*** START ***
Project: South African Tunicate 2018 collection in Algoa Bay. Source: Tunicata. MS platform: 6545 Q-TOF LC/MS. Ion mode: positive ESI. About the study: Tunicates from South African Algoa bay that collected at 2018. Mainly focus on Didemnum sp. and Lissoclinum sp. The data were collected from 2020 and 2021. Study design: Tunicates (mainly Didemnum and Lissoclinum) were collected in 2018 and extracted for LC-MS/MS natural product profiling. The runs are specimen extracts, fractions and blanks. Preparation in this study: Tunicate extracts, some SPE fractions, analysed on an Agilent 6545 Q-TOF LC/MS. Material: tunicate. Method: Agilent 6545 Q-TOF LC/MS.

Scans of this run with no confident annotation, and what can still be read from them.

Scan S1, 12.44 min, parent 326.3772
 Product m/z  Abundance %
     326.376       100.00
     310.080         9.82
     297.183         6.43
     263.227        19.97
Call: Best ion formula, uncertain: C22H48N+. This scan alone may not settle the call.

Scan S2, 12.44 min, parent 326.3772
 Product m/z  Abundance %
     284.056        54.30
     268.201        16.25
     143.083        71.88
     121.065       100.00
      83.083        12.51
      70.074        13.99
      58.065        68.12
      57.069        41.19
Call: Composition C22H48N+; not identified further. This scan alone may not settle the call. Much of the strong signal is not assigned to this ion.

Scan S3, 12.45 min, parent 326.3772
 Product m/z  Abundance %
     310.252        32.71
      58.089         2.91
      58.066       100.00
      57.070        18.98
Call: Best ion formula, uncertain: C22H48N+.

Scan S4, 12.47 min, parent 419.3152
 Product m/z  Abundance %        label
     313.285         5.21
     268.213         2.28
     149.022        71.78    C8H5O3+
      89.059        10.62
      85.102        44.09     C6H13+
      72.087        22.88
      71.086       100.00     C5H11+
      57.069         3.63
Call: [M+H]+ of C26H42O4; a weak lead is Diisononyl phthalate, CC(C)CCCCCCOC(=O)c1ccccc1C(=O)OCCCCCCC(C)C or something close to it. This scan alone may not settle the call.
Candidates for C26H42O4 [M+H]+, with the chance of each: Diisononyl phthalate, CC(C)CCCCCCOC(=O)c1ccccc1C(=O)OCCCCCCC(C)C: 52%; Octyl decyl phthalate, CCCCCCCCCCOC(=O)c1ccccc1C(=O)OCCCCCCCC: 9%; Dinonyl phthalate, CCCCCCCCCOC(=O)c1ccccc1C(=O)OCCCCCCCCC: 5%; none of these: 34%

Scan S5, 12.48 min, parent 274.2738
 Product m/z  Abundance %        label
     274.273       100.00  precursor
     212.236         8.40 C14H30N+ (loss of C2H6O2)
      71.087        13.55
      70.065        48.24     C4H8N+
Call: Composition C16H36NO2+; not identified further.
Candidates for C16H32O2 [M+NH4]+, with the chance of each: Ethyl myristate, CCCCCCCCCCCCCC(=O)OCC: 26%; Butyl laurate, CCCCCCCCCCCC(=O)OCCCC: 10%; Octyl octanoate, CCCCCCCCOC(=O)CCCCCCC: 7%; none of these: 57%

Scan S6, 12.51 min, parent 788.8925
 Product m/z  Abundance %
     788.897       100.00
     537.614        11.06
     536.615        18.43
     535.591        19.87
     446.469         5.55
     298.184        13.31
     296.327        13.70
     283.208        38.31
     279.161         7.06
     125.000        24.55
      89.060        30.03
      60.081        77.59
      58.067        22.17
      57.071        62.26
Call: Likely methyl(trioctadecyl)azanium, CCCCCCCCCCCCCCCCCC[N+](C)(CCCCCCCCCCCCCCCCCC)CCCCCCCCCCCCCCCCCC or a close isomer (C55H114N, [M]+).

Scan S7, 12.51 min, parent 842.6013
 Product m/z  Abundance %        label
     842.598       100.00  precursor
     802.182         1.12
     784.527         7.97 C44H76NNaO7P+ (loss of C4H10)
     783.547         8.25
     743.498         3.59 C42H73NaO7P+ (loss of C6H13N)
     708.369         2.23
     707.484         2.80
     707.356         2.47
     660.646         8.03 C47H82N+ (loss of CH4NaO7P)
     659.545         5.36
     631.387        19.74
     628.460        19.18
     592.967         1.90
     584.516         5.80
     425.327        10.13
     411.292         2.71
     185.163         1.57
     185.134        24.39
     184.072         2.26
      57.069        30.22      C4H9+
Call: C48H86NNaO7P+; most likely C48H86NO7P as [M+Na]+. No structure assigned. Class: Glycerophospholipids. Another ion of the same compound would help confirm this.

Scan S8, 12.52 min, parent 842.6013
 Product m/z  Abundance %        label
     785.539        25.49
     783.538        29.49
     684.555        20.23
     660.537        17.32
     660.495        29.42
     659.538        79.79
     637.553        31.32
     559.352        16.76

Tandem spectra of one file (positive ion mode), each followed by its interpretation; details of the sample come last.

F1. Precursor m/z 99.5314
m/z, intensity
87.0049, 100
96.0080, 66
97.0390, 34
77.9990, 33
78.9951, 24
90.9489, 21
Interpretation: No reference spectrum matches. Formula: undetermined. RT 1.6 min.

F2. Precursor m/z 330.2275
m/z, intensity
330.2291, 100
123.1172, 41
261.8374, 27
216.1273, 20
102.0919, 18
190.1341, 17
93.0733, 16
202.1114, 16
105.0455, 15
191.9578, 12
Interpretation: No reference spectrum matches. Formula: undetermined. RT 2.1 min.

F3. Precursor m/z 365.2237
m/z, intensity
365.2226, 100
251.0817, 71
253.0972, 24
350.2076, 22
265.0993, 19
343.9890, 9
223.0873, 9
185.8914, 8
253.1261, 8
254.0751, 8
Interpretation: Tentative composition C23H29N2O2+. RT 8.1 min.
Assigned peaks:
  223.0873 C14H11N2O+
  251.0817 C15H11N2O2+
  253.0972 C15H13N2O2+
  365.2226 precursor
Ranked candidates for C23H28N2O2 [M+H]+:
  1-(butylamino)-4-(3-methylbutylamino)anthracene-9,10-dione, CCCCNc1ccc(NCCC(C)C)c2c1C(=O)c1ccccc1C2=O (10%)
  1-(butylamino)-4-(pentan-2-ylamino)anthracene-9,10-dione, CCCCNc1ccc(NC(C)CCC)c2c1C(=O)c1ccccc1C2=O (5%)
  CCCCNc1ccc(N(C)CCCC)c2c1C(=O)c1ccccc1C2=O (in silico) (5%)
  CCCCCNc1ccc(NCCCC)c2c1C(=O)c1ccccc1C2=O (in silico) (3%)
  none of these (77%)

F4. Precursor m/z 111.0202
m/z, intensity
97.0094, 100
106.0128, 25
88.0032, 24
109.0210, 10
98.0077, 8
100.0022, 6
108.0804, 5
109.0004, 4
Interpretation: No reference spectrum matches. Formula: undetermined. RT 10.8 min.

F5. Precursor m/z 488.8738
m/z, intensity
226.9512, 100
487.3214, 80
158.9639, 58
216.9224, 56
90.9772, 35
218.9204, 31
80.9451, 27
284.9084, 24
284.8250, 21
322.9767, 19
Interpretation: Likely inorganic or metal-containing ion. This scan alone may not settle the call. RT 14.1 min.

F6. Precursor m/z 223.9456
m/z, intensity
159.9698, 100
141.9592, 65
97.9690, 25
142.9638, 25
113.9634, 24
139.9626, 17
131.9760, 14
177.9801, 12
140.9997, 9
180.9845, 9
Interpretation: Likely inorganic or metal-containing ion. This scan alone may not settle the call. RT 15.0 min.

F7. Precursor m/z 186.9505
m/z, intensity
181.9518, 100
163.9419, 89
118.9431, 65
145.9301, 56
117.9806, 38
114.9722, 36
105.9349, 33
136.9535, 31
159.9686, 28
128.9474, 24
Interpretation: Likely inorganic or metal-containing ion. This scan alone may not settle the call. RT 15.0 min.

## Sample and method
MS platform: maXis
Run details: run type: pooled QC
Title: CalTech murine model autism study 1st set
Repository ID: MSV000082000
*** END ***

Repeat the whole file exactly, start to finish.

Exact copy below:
Project: South African Tunicate 2018 collection in Algoa Bay. Source: Tunicata. MS platform: 6545 Q-TOF LC/MS. Ion mode: positive ESI. About the study: Tunicates from South African Algoa bay that collected at 2018. Mainly focus on Didemnum sp. and Lissoclinum sp. The data were collected from 2020 and 2021. Study design: Tunicates (mainly Didemnum and Lissoclinum) were collected in 2018 and extracted for LC-MS/MS natural product profiling. The runs are specimen extracts, fractions and blanks. Preparation in this study: Tunicate extracts, some SPE fractions, analysed on an Agilent 6545 Q-TOF LC/MS. Material: tunicate. Method: Agilent 6545 Q-TOF LC/MS.

Scans of this run with no confident annotation, and what can still be read from them.

Scan S1, 12.44 min, parent 326.3772
 Product m/z  Abundance %
     326.376       100.00
     310.080         9.82
     297.183         6.43
     263.227        19.97
Call: Best ion formula, uncertain: C22H48N+. This scan alone may not settle the call.

Scan S2, 12.44 min, parent 326.3772
 Product m/z  Abundance %
     284.056        54.30
     268.201        16.25
     143.083        71.88
     121.065       100.00
      83.083        12.51
      70.074        13.99
      58.065        68.12
      57.069        41.19
Call: Composition C22H48N+; not identified further. This scan alone may not settle the call. Much of the strong signal is not assigned to this ion.

Scan S3, 12.45 min, parent 326.3772
 Product m/z  Abundance %
     310.252        32.71
      58.089         2.91
      58.066       100.00
      57.070        18.98
Call: Best ion formula, uncertain: C22H48N+.

Scan S4, 12.47 min, parent 419.3152
 Product m/z  Abundance %        label
     313.285         5.21
     268.213         2.28
     149.022        71.78    C8H5O3+
      89.059        10.62
      85.102        44.09     C6H13+
      72.087        22.88
      71.086       100.00     C5H11+
      57.069         3.63
Call: [M+H]+ of C26H42O4; a weak lead is Diisononyl phthalate, CC(C)CCCCCCOC(=O)c1ccccc1C(=O)OCCCCCCC(C)C or something close to it. This scan alone may not settle the call.
Candidates for C26H42O4 [M+H]+, with the chance of each: Diisononyl phthalate, CC(C)CCCCCCOC(=O)c1ccccc1C(=O)OCCCCCCC(C)C: 52%; Octyl decyl phthalate, CCCCCCCCCCOC(=O)c1ccccc1C(=O)OCCCCCCCC: 9%; Dinonyl phthalate, CCCCCCCCCOC(=O)c1ccccc1C(=O)OCCCCCCCCC: 5%; none of these: 34%

Scan S5, 12.48 min, parent 274.2738
 Product m/z  Abundance %        label
     274.273       100.00  precursor
     212.236         8.40 C14H30N+ (loss of C2H6O2)
      71.087        13.55
      70.065        48.24     C4H8N+
Call: Composition C16H36NO2+; not identified further.
Candidates for C16H32O2 [M+NH4]+, with the chance of each: Ethyl myristate, CCCCCCCCCCCCCC(=O)OCC: 26%; Butyl laurate, CCCCCCCCCCCC(=O)OCCCC: 10%; Octyl octanoate, CCCCCCCCOC(=O)CCCCCCC: 7%; none of these: 57%

Scan S6, 12.51 min, parent 788.8925
 Product m/z  Abundance %
     788.897       100.00
     537.614        11.06
     536.615        18.43
     535.591        19.87
     446.469         5.55
     298.184        13.31
     296.327        13.70
     283.208        38.31
     279.161         7.06
     125.000        24.55
      89.060        30.03
      60.081        77.59
      58.067        22.17
      57.071        62.26
Call: Likely methyl(trioctadecyl)azanium, CCCCCCCCCCCCCCCCCC[N+](C)(CCCCCCCCCCCCCCCCCC)CCCCCCCCCCCCCCCCCC or a close isomer (C55H114N, [M]+).

Scan S7, 12.51 min, parent 842.6013
 Product m/z  Abundance %        label
     842.598       100.00  precursor
     802.182         1.12
     784.527         7.97 C44H76NNaO7P+ (loss of C4H10)
     783.547         8.25
     743.498         3.59 C42H73NaO7P+ (loss of C6H13N)
     708.369         2.23
     707.484         2.80
     707.356         2.47
     660.646         8.03 C47H82N+ (loss of CH4NaO7P)
     659.545         5.36
     631.387        19.74
     628.460        19.18
     592.967         1.90
     584.516         5.80
     425.327        10.13
     411.292         2.71
     185.163         1.57
     185.134        24.39
     184.072         2.26
      57.069        30.22      C4H9+
Call: C48H86NNaO7P+; most likely C48H86NO7P as [M+Na]+. No structure assigned. Class: Glycerophospholipids. Another ion of the same compound would help confirm this.

Scan S8, 12.52 min, parent 842.6013
 Product m/z  Abundance %        label
     785.539        25.49
     783.538        29.49
     684.555        20.23
     660.537        17.32
     660.495        29.42
     659.538        79.79
     637.553        31.32
     559.352        16.76

Tandem spectra of one file (positive ion mode), each followed by its interpretation; details of the sample come last.

F1. Precursor m/z 99.5314
m/z, intensity
87.0049, 100
96.0080, 66
97.0390, 34
77.9990, 33
78.9951, 24
90.9489, 21
Interpretation: No reference spectrum matches. Formula: undetermined. RT 1.6 min.

F2. Precursor m/z 330.2275
m/z, intensity
330.2291, 100
123.1172, 41
261.8374, 27
216.1273, 20
102.0919, 18
190.1341, 17
93.0733, 16
202.1114, 16
105.0455, 15
191.9578, 12
Interpretation: No reference spectrum matches. Formula: undetermined. RT 2.1 min.

F3. Precursor m/z 365.2237
m/z, intensity
365.2226, 100
251.0817, 71
253.0972, 24
350.2076, 22
265.0993, 19
343.9890, 9
223.0873, 9
185.8914, 8
253.1261, 8
254.0751, 8
Interpretation: Tentative composition C23H29N2O2+. RT 8.1 min.
Assigned peaks:
  223.0873 C14H11N2O+
  251.0817 C15H11N2O2+
  253.0972 C15H13N2O2+
  365.2226 precursor
Ranked candidates for C23H28N2O2 [M+H]+:
  1-(butylamino)-4-(3-methylbutylamino)anthracene-9,10-dione, CCCCNc1ccc(NCCC(C)C)c2c1C(=O)c1ccccc1C2=O (10%)
  1-(butylamino)-4-(pentan-2-ylamino)anthracene-9,10-dione, CCCCNc1ccc(NC(C)CCC)c2c1C(=O)c1ccccc1C2=O (5%)
  CCCCNc1ccc(N(C)CCCC)c2c1C(=O)c1ccccc1C2=O (in silico) (5%)
  CCCCCNc1ccc(NCCCC)c2c1C(=O)c1ccccc1C2=O (in silico) (3%)
  none of these (77%)

F4. Precursor m/z 111.0202
m/z, intensity
97.0094, 100
106.0128, 25
88.0032, 24
109.0210, 10
98.0077, 8
100.0022, 6
108.0804, 5
109.0004, 4
Interpretation: No reference spectrum matches. Formula: undetermined. RT 10.8 min.

F5. Precursor m/z 488.8738
m/z, intensity
226.9512, 100
487.3214, 80
158.9639, 58
216.9224, 56
90.9772, 35
218.9204, 31
80.9451, 27
284.9084, 24
284.8250, 21
322.9767, 19
Interpretation: Likely inorganic or metal-containing ion. This scan alone may not settle the call. RT 14.1 min.

F6. Precursor m/z 223.9456
m/z, intensity
159.9698, 100
141.9592, 65
97.9690, 25
142.9638, 25
113.9634, 24
139.9626, 17
131.9760, 14
177.9801, 12
140.9997, 9
180.9845, 9
Interpretation: Likely inorganic or metal-containing ion. This scan alone may not settle the call. RT 15.0 min.

F7. Precursor m/z 186.9505
m/z, intensity
181.9518, 100
163.9419, 89
118.9431, 65
145.9301, 56
117.9806, 38
114.9722, 36
105.9349, 33
136.9535, 31
159.9686, 28
128.9474, 24
Interpretation: Likely inorganic or metal-containing ion. This scan alone may not settle the call. RT 15.0 min.

## Sample and method
MS platform: maXis
Run details: run type: pooled QC
Title: CalTech murine model autism study 1st set
Repository ID: MSV000082000